The S&P 500 hit new highs as the FTSE 100 finally closed above 7500, and held on to those gains despite a weak GDP revision for the first quarter. The correlation that had been drawn between the performance of the FTSE 100 and the strength of sterling, recently the FTSE 100 has remained as resilient as the pound. Deutsche Bank analysts released a report on Wednesday expressing the view that they believe the FTSE 100 is now the cheapest index in Europe. Despite fears of bubbles and valuations, along with suggestions that we are reaching euphoria territory, equity prices continue to grind higher around the globe.
The downgrade of Chinese debt by rating agency Moody’s did not cause a flicker in the global markets, or in Chinese bond markets. The Chinese 5-year credit default swap still trades close to its 2 1/2 year low, suggesting that there are no serious fears on a Chinese debt default in the next five years. Chinese debt is now running at 250% of GDP, however only a very small percentage of this is owned by foreign investors. The bulk of it is owned by Chinese citizens. The level of debt within the Chinese economy is often quoted as another reason of concern for investors. It is possibly worth keeping an eye on China’s interbank rate, the rate banks charge each other to lend to one another. The rate has been steadily rising over the past year and currently stands just below 5%.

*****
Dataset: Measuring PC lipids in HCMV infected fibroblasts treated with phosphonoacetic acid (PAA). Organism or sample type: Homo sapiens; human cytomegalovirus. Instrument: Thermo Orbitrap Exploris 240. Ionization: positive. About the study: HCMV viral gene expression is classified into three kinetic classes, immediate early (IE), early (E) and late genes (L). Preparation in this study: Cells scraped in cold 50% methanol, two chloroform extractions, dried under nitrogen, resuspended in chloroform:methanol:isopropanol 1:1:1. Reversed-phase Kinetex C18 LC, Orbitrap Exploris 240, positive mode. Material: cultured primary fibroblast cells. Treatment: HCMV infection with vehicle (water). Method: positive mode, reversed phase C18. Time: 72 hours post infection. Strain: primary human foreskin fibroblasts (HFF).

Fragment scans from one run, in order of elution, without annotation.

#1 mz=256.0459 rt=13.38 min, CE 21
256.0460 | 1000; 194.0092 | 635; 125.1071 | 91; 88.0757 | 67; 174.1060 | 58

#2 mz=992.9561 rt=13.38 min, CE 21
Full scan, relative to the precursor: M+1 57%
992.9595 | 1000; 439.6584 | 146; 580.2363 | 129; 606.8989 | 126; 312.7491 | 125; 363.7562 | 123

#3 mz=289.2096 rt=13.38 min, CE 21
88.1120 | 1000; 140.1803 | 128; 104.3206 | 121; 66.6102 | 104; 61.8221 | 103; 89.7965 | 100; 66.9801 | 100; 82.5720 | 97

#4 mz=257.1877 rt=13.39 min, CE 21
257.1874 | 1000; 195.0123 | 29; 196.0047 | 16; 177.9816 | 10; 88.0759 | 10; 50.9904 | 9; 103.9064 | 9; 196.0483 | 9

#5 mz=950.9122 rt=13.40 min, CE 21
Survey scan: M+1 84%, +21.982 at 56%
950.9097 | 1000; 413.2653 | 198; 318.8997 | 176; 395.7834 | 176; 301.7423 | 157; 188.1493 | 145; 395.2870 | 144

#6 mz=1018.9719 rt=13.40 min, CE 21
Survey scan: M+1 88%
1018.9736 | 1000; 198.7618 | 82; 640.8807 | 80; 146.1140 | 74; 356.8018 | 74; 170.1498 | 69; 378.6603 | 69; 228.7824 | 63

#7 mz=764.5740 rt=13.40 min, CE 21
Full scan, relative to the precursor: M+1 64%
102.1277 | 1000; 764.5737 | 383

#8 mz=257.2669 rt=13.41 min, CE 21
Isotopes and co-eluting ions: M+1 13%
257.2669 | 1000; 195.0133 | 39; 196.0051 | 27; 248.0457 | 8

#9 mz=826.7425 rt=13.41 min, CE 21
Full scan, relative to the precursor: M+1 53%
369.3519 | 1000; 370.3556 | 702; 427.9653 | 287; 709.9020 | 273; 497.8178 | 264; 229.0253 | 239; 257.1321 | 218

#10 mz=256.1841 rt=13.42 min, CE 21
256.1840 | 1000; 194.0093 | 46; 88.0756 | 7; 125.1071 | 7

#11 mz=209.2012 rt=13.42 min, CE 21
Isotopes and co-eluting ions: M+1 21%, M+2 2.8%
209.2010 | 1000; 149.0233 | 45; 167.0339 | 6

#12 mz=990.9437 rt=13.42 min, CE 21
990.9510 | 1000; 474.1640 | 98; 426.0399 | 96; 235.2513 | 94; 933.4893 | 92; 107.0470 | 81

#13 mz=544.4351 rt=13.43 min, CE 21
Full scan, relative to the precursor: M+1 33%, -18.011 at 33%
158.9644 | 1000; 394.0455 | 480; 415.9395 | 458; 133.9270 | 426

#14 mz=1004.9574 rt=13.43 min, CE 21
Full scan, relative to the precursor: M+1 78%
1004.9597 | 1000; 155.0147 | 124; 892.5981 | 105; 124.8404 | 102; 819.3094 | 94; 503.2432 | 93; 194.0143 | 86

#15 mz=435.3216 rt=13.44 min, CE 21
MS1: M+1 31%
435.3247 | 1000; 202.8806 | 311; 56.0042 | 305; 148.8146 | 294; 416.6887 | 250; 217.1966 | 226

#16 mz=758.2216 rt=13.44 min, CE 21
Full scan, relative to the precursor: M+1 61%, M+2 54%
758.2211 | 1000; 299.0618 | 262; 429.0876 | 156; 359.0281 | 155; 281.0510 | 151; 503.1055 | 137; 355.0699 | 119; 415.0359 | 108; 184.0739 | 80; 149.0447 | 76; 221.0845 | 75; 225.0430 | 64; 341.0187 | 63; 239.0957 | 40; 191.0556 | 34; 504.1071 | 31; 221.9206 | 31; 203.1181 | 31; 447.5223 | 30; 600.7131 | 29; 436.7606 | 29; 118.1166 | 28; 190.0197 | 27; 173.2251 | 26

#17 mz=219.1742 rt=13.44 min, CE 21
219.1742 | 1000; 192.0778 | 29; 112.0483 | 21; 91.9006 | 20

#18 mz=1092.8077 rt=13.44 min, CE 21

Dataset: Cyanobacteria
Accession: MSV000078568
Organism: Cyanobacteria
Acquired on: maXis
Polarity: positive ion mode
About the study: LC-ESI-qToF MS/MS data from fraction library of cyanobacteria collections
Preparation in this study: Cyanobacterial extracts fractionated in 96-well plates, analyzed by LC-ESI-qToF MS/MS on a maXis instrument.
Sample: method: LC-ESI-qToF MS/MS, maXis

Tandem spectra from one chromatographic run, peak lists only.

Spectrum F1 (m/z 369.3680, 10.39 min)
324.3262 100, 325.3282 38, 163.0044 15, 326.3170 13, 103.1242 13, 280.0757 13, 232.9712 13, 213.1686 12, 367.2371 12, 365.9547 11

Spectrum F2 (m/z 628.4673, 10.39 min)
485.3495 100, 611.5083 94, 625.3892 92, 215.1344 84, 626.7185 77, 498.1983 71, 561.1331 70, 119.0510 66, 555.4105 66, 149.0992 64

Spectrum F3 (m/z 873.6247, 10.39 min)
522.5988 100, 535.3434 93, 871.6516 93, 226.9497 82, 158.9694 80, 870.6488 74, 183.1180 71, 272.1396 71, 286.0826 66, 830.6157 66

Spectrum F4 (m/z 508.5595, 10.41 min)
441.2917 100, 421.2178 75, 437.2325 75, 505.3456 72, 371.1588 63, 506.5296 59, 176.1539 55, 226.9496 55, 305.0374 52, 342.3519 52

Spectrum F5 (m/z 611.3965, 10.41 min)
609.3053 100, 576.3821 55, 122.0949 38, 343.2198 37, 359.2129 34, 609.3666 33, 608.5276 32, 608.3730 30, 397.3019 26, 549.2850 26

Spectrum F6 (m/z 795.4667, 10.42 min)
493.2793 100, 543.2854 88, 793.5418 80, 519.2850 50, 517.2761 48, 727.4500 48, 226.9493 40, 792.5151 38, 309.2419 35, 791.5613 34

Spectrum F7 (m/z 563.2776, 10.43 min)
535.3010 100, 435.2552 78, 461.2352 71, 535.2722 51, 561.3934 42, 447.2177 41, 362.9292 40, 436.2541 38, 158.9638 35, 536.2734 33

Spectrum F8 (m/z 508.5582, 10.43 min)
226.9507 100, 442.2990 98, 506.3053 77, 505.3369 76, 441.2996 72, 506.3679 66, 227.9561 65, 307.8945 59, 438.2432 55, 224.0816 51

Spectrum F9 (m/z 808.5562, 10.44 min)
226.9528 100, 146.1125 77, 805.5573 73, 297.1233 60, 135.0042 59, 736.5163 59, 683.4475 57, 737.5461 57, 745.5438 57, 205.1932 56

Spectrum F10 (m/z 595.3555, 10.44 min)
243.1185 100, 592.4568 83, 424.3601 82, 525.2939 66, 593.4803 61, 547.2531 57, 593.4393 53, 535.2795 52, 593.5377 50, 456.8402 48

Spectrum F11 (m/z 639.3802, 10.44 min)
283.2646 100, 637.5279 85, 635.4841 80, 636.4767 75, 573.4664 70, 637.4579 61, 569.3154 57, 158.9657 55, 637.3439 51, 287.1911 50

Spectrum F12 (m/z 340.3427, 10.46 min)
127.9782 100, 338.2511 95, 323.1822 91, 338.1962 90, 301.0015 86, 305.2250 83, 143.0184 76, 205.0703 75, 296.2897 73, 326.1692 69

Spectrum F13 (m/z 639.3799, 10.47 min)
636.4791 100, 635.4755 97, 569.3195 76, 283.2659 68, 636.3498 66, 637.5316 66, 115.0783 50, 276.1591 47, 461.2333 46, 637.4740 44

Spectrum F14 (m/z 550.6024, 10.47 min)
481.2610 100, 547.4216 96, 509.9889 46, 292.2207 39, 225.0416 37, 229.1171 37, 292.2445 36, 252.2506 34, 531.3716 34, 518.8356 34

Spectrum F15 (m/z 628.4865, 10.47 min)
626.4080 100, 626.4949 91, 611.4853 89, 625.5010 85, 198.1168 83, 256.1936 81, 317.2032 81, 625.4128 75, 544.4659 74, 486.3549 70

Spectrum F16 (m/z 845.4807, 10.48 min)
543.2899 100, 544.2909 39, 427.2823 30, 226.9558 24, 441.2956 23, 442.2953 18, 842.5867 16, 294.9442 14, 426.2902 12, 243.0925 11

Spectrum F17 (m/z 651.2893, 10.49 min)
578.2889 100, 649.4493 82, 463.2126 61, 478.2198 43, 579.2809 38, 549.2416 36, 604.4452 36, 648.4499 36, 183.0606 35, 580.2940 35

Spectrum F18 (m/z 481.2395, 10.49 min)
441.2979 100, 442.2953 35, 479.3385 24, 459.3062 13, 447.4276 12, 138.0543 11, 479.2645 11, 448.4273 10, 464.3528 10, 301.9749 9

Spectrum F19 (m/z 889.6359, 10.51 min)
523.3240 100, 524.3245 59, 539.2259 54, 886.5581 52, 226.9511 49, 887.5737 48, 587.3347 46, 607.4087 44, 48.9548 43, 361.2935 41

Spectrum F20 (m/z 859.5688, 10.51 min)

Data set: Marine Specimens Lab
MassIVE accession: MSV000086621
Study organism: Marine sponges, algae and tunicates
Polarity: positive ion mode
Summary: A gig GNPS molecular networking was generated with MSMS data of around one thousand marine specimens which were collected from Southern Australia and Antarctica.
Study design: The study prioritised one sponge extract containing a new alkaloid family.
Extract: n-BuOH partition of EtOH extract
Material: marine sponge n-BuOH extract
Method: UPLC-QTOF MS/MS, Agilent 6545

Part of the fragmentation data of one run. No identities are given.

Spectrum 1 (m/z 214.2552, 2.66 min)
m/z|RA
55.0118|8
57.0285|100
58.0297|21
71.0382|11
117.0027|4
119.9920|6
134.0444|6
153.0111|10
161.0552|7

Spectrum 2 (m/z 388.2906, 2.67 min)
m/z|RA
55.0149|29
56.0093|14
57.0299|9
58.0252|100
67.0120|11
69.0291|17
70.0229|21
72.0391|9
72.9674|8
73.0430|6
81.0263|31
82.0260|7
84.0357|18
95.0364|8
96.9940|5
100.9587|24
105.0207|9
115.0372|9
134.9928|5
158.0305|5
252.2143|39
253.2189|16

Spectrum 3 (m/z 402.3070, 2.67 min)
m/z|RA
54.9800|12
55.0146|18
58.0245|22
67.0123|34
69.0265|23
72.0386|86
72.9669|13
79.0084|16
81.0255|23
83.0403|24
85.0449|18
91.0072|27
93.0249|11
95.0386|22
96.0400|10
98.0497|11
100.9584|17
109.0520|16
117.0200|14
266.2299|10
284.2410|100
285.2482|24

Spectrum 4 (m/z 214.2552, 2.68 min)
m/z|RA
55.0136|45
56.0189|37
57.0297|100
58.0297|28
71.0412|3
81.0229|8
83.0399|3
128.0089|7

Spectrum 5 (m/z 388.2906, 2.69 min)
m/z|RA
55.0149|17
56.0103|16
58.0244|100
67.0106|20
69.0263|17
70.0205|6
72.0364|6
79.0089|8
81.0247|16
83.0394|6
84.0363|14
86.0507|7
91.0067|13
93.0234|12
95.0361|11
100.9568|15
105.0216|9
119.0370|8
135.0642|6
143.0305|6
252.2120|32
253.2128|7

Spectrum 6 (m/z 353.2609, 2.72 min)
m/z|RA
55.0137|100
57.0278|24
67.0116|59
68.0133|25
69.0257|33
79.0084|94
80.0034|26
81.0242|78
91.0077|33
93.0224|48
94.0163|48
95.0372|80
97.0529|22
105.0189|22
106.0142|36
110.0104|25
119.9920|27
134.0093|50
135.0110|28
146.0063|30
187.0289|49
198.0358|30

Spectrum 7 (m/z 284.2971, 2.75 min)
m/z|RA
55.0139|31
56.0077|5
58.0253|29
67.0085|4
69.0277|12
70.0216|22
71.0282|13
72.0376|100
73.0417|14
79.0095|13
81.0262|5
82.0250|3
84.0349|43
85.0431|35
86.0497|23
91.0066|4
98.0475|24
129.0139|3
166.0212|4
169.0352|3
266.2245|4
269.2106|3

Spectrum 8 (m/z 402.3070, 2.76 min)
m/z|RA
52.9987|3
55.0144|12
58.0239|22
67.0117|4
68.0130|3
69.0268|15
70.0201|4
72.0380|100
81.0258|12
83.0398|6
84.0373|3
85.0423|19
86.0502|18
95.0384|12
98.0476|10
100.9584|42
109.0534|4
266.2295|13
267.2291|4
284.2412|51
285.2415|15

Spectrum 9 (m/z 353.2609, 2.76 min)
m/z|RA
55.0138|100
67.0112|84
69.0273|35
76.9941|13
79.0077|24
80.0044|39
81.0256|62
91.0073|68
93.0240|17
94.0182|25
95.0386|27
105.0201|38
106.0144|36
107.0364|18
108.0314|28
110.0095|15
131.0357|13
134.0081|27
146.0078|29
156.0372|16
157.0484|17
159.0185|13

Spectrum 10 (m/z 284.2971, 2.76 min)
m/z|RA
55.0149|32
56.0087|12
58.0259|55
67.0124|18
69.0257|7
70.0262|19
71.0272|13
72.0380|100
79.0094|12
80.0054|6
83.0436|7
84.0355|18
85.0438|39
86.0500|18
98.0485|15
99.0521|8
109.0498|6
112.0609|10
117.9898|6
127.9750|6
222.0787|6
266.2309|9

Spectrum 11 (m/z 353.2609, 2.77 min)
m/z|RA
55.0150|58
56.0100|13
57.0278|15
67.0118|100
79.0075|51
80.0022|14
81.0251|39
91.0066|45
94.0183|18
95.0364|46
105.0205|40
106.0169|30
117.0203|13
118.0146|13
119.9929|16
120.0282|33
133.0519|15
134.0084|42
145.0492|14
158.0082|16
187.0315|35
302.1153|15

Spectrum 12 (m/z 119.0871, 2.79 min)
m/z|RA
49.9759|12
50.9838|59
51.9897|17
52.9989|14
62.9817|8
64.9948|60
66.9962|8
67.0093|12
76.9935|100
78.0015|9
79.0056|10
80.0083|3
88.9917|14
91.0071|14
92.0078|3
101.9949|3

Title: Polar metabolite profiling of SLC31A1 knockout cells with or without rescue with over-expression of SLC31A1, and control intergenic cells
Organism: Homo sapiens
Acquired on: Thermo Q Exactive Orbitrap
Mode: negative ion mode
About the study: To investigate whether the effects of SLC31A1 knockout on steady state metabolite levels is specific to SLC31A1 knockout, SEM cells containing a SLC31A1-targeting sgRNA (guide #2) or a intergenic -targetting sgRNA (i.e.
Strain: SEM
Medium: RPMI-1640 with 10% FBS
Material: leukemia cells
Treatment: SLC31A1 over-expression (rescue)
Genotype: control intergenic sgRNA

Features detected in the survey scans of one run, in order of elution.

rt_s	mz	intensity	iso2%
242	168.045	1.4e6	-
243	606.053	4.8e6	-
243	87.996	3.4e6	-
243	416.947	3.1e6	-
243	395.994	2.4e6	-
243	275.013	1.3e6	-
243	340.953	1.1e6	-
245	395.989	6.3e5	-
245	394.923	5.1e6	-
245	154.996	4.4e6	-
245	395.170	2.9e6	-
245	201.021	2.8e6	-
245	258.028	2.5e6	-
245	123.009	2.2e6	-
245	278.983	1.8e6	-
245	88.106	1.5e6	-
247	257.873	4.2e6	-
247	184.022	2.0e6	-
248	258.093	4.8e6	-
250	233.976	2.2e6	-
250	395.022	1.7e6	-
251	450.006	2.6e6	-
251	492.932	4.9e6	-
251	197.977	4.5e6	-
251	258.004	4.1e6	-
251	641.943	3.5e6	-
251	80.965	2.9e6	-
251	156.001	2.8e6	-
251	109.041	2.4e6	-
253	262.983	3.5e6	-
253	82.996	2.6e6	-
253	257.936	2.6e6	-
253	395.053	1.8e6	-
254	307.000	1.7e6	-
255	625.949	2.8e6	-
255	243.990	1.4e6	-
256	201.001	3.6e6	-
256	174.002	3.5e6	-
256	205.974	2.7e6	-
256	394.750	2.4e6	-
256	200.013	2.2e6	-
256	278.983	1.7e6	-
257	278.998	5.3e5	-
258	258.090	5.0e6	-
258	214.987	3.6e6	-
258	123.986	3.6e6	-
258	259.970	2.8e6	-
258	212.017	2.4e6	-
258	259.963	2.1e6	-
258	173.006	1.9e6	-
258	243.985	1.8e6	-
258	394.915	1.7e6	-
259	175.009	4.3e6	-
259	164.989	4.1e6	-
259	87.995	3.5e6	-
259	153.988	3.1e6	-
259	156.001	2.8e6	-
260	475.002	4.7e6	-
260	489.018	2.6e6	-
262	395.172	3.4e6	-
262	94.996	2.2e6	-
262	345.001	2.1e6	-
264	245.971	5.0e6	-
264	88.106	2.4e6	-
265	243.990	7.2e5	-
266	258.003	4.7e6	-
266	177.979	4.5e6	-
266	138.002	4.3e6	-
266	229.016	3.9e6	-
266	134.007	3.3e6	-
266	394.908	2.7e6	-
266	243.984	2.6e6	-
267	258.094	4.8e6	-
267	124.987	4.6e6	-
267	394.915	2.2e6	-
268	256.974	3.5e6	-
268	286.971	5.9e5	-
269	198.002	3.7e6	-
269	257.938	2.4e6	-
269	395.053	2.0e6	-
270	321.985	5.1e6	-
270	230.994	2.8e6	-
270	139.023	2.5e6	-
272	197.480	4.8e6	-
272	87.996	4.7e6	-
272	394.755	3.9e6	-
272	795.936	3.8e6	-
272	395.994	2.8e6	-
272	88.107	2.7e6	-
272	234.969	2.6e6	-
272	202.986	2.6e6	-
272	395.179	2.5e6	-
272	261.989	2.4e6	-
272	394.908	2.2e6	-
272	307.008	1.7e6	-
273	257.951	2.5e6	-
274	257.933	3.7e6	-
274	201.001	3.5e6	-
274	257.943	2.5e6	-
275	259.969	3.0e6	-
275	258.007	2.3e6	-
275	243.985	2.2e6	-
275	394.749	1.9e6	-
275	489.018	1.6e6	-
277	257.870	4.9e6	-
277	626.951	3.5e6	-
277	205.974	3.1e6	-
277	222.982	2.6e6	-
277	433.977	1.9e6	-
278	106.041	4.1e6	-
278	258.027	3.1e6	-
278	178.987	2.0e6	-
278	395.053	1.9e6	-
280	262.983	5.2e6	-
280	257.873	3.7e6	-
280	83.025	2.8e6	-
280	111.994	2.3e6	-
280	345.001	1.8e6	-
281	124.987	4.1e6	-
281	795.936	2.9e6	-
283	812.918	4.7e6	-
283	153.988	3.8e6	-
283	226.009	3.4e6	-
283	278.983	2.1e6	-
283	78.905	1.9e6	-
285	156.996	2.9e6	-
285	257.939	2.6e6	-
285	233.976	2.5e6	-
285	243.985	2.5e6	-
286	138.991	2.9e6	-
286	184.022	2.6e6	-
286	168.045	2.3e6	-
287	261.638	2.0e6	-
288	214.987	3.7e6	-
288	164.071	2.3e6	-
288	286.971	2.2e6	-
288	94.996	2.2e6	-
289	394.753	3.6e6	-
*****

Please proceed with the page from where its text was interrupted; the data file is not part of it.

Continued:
The Federal Reserve released the minutes of the May meeting on Wednesday evening, and the consensus view amongst the financial press is that June 13th/14th is the date the Fed will look to raise rates again. The release of the minutes barely ruffled the feathers of the US bond market, yields on 10 year US treasuries at 2.25%, remain well below the peak they reached a few months ago. The data coming from the US economy ahead of that meeting will be monitored for signs strength or weakness to the US economy. Employment remains robust which is probably the Fed’s main driver, however on Thursday the announcement that the US goods deficient had widened and inventories shrinking could suggest that economic growth assumptions for the second quarter may again be under pressure.
Tensions may build in Europe again as ECB president Mario Draghi reiterated that he believes there is no reason to deviate from the guidance he has provided. Some estimates are for the German economy to be growing at 5% this year as the future inflation guide for Germany may be at a 35-year high. At the same time the ECB continue to pump liquidity into the region to assist countries such as Greece and Italy. The Greek debt crisis continues to rumble on as an agreement for the next tranche has yet to be agreed. We have often expressed in this blog that the only possible rational for buying German 10 year bunds trading at a few basis points is if Germany was to reintroduce the Deutsche mark.